If you expect to owe self-employment tax of $500 or more for 1996, you may have to make estimated tax payments. Use Form 1040-ES, Estimated Tax for Individuals, to make estimated tax payments.
Hato Rey, PR 00917; or you may send your order to Eastern Area Distribution Center, P.O. Box 25866, Richmond, VA 23286-8107. Virgin Islands.—Federal Building, Room 216, 5500 Veterans Drive, Charlotte Amalie, St. Thomas, VI 00802; V.I. Bureau of Internal Revenue, 9601 Estate Thomas, Charlotte Amalie, St. Thomas, VI 00802; or V.I. Bureau of Internal Revenue, 4008 Estate Diamond, Christiansted, St. Croix, VI 00820. Guam.—Internal Revenue Service, Pacific Daily News Bldg., 230 O’Hara St., Suite 902, Agana, GU 96910. American Samoa.—American Samoa Government, Tax Division, Suite 111, Pago Plaza, Pago Pago, AS 96799; or Tax Office, EOB Building, Utulei, AS 96799. CNMI.—Division of Revenue and Taxation, CNMI, Central Office, Civic Center, Saipan, MP 96950.
Who Must File
You MUST file Form 1040-SS if: —You were self-employed and your net earnings from self-employment (from other than church employee income) were $400 or more (or you had church employee income of $108.28 or more—see Employees of Churches and Church Organizations below); and —You do not have to file Form 1040 with the United States; and —You are a resident of: ● Guam, ● American Samoa, ● The Virgin Islands, ● The Commonwealth of the Northern Mariana Islands (CNMI), or ● Puerto Rico. (You may file either Form 1040-PR or Form 1040-SS.) You must also file Form 1040-SS to pay any employee social security and Medicare tax on unreported tips or uncollected employee social security and Medicare tax on tips or group-term life insurance (see the instructions for Part l, lines 8b and 12). Note: Even if you have a loss or a small amount of income from self-employment, it may be to your benefit to file Form 1040-SS and use either “optional method” in Part II. See page 6.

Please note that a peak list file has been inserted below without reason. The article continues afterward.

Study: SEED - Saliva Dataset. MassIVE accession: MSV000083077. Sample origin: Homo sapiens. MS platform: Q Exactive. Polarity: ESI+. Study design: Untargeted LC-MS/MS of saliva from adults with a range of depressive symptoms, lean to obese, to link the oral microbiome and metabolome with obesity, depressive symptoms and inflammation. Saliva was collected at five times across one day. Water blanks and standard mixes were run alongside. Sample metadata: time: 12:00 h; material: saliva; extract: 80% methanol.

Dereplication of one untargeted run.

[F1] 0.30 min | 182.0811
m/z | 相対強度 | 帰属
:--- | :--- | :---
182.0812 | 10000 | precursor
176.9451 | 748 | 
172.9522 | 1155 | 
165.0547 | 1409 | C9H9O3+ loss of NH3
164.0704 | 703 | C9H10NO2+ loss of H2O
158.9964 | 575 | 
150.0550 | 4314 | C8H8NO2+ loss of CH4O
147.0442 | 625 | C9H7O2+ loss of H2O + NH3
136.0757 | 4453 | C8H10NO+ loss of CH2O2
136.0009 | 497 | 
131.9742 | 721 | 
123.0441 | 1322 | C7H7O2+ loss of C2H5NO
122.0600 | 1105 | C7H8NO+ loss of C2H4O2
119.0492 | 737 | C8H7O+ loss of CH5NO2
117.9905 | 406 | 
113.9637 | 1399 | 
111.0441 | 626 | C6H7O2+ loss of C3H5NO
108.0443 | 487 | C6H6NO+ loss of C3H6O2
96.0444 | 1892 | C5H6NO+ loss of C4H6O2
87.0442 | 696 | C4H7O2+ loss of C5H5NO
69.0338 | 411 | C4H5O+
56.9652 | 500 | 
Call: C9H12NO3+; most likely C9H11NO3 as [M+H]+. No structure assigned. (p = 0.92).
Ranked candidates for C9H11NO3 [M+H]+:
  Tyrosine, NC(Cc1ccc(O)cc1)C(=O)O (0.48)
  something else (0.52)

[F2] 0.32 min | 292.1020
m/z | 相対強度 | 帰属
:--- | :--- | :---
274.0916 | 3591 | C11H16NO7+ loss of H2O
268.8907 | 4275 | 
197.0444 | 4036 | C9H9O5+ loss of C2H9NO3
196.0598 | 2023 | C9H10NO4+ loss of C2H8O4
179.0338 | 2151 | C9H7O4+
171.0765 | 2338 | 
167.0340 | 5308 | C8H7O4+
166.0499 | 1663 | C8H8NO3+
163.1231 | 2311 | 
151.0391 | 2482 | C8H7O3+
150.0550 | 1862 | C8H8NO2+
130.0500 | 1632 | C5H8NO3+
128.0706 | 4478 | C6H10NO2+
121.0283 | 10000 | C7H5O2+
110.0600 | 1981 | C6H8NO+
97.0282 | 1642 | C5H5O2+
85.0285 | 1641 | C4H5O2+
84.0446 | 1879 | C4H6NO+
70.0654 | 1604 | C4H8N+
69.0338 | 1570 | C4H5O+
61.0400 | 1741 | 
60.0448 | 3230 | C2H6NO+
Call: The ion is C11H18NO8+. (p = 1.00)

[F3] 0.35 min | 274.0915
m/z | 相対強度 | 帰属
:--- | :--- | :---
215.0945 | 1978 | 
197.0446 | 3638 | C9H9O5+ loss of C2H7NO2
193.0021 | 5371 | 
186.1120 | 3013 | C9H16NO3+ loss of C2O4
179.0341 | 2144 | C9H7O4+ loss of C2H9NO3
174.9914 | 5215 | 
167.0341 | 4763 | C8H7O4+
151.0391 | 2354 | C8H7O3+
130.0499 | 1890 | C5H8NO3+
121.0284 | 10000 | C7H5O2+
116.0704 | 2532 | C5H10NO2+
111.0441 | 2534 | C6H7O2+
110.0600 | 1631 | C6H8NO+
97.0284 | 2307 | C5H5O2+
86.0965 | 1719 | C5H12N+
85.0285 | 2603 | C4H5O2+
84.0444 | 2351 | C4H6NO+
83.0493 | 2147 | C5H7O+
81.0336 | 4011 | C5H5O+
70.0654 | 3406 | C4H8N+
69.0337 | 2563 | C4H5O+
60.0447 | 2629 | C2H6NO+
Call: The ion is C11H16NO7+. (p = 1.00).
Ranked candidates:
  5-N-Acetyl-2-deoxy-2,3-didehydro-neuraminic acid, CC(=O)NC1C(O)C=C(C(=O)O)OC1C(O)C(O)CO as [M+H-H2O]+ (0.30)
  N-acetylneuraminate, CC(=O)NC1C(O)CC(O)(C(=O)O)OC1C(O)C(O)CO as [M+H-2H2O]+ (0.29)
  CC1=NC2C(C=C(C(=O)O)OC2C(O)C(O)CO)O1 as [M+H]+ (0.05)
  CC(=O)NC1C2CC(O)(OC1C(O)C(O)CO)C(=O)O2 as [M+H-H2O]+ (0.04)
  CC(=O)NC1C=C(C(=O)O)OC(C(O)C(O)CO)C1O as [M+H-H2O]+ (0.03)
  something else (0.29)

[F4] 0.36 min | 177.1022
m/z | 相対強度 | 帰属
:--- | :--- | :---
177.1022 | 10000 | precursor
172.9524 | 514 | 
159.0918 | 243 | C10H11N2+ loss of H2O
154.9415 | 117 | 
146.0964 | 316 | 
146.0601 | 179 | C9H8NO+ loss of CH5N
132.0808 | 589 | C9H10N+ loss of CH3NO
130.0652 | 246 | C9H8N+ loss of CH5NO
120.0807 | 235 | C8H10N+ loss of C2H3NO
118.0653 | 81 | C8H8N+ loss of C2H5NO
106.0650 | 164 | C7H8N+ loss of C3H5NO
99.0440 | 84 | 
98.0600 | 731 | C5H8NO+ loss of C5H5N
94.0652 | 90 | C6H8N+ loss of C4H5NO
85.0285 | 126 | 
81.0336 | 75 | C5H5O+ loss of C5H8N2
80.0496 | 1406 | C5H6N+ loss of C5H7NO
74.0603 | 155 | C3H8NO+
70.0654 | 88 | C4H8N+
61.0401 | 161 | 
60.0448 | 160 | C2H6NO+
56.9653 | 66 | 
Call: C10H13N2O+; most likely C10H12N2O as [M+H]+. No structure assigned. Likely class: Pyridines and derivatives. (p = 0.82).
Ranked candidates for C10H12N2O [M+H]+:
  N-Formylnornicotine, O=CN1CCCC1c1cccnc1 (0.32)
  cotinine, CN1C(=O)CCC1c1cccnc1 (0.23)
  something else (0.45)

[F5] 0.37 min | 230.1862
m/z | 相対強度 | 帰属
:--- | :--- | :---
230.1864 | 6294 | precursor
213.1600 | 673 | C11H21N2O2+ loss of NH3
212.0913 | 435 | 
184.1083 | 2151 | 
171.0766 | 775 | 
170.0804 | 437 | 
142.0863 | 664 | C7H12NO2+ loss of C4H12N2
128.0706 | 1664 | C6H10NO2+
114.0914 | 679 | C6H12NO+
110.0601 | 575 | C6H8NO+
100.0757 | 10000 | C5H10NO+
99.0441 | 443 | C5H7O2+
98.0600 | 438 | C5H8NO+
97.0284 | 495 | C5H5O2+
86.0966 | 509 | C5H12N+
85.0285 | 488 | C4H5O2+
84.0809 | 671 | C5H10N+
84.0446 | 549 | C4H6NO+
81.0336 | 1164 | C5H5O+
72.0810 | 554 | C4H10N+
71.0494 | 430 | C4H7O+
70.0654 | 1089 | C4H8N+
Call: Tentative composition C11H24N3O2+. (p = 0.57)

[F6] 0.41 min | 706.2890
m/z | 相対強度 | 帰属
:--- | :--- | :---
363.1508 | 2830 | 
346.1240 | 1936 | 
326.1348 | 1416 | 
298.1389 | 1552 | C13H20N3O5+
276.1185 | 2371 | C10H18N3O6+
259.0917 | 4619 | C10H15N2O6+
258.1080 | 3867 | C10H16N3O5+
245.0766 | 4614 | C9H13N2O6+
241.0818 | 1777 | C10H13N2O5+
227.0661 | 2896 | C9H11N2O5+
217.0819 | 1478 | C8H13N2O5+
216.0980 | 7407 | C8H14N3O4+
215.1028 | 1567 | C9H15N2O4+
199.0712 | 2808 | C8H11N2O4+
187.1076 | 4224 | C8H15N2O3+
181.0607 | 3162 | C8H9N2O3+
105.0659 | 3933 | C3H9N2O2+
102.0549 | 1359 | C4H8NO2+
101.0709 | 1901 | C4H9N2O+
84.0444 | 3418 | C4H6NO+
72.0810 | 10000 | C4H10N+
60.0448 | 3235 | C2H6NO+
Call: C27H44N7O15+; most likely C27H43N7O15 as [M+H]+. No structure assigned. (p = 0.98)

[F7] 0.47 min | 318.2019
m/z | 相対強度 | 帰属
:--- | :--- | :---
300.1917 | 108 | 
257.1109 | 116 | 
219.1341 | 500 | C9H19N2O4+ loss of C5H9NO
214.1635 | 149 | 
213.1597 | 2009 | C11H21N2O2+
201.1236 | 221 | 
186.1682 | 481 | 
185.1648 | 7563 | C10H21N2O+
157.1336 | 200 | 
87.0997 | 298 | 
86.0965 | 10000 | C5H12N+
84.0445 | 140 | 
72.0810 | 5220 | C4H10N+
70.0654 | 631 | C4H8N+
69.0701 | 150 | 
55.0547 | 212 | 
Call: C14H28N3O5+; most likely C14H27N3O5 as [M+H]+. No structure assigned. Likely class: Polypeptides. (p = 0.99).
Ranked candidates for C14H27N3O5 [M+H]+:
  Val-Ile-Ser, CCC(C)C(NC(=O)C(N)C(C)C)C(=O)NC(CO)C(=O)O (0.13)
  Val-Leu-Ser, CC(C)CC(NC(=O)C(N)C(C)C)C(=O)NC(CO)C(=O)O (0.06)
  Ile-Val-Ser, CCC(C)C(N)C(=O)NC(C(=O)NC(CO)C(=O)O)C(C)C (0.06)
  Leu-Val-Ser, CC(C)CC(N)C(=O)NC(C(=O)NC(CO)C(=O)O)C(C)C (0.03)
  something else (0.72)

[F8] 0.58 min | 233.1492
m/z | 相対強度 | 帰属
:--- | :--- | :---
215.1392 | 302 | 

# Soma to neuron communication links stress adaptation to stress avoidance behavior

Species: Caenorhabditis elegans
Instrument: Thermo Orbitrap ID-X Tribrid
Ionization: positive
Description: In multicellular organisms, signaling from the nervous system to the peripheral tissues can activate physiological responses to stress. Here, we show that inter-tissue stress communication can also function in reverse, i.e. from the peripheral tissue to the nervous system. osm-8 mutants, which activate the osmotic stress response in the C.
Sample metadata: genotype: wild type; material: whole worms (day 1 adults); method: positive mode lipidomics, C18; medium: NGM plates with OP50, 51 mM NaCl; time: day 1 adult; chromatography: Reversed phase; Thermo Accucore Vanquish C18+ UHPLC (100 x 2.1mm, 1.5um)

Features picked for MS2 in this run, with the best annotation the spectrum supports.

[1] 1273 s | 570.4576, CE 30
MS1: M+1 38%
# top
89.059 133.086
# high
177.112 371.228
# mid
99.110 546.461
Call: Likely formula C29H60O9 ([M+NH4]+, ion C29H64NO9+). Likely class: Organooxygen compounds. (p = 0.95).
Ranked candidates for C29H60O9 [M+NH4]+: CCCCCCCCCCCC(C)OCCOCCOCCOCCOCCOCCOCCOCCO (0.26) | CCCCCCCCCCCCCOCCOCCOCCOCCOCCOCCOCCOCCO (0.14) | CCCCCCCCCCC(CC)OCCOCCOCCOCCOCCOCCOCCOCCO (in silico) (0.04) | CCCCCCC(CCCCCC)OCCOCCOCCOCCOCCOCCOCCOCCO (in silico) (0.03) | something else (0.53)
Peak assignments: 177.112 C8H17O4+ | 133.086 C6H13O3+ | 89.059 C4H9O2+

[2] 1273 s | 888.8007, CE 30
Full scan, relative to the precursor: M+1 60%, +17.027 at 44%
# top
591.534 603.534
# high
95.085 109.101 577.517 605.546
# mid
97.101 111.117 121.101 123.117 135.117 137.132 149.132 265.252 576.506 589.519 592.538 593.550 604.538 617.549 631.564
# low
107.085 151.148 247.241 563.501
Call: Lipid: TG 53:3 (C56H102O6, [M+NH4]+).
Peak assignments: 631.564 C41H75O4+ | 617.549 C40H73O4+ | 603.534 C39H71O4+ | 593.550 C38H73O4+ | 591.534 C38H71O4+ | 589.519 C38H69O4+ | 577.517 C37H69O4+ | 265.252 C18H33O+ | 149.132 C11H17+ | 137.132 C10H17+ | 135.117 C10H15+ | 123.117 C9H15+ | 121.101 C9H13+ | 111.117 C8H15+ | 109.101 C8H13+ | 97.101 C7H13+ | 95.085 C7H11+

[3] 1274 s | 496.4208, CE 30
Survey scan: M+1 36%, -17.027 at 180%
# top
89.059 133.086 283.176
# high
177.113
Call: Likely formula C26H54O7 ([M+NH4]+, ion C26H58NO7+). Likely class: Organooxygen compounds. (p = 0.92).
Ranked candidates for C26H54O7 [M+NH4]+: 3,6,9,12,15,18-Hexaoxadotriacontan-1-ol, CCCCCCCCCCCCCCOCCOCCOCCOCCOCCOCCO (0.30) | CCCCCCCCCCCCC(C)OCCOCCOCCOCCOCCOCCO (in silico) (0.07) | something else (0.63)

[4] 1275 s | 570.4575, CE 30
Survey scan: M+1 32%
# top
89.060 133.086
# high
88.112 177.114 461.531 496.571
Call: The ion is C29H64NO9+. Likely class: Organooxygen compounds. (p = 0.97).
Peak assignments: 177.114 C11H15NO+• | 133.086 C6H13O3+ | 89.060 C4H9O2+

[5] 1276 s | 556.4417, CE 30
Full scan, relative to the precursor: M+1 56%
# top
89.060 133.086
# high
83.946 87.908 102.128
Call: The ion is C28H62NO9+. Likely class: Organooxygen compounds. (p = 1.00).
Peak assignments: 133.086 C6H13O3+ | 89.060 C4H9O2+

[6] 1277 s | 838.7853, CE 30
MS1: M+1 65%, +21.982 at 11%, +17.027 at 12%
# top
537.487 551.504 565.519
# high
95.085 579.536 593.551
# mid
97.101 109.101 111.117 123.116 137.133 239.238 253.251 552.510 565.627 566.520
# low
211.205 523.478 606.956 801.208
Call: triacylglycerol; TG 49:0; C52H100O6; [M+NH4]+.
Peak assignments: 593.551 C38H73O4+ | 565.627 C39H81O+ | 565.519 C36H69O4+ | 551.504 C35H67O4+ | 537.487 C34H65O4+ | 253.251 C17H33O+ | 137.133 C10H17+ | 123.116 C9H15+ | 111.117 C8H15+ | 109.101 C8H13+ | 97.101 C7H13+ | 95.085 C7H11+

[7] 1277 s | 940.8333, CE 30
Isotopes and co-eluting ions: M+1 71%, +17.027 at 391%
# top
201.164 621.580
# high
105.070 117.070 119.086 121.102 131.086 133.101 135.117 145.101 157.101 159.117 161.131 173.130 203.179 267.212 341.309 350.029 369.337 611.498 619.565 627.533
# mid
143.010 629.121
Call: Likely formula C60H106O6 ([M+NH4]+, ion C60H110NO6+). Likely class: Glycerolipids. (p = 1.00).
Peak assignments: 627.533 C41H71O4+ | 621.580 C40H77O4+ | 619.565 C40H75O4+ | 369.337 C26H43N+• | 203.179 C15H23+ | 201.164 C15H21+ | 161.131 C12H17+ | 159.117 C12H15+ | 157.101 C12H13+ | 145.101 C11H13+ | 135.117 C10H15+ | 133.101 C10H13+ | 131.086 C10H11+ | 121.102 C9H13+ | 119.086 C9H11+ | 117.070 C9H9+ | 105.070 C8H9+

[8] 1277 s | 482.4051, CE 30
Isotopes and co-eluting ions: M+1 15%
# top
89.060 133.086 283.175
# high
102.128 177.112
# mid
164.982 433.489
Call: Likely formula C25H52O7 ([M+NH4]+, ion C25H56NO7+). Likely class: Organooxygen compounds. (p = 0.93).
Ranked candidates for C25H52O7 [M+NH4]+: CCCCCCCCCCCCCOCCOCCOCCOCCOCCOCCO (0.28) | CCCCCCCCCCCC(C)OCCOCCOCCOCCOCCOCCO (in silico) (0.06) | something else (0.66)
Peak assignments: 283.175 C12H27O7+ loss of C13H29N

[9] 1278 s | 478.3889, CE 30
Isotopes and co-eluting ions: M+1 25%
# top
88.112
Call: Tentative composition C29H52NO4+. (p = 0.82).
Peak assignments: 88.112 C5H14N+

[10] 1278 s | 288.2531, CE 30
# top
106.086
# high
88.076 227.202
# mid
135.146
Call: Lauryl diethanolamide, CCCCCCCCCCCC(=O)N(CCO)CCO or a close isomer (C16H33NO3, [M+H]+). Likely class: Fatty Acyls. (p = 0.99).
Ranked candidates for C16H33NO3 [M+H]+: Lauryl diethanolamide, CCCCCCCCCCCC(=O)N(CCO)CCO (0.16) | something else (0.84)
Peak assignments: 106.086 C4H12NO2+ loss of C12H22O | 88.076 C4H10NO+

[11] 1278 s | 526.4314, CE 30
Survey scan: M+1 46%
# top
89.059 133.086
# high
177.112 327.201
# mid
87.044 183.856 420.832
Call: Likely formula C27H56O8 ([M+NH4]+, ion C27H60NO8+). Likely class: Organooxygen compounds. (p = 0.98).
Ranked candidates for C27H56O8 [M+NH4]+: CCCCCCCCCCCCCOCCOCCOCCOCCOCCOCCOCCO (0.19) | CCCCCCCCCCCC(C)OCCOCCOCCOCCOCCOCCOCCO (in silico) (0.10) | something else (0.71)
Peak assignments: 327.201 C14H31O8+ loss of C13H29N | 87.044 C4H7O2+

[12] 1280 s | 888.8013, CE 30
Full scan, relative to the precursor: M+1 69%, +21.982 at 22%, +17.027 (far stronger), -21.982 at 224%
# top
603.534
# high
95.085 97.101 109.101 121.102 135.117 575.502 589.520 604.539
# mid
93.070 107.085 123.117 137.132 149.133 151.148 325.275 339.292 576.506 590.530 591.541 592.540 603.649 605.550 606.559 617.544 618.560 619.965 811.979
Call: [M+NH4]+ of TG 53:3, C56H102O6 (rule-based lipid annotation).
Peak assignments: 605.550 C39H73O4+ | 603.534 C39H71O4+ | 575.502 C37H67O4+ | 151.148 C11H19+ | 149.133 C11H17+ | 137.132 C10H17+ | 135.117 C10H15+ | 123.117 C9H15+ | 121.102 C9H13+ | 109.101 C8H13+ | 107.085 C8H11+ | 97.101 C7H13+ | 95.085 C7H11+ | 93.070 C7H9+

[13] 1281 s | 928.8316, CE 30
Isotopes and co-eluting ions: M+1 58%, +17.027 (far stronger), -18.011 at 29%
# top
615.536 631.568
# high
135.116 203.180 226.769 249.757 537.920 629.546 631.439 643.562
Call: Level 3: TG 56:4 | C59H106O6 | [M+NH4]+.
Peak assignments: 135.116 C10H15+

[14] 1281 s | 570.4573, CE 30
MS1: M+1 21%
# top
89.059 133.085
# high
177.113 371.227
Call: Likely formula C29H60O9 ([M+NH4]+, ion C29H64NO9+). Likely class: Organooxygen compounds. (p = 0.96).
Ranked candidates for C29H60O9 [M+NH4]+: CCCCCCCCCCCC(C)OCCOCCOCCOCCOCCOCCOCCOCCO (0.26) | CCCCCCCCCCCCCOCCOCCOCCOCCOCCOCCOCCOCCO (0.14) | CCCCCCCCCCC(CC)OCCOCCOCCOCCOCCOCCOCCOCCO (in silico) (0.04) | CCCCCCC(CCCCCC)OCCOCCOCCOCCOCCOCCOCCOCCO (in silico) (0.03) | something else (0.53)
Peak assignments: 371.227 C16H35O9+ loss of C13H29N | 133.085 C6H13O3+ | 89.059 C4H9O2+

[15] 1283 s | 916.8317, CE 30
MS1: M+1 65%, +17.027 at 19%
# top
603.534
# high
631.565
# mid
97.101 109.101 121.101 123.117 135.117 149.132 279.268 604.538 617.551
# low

Name and Social Security Number
To ensure proper credit to your social security account, enter your name and social security number exactly as they are shown on your social security card. If you don’t have a social security number, get Form SS-5 from a Social Security Administration District Office.
Section references are to the Internal Revenue Code.
Changes To Note
● For 1995, the maximum amount of self-employment income subject to social security tax is $61,200. ● Employment taxes on wages paid to household employees are now reported on Form 1040-SS, line 13, using new Schedule H (Form 1040), Household Employment Taxes. If you paid someone to work in or around your home, you may owe employment taxes. See the instructions for line 13 on page 6.
Who Must Pay Self-Employment Tax?
You must pay self-employment tax if you had net earnings as a self-employed person of $400 or more. If you are in business for yourself or are a farmer, for example, you are self-employed. You must also pay self-employment tax on your share of certain partnership income and your guaranteed payments. See Partnership Income or Loss on page 5.
When To File
If you file on a calendar year basis, file by April 15, 1996. If you file on a fiscal year basis, file this form by the 15th day of the 4th month after the close of your fiscal year.
Purpose of Form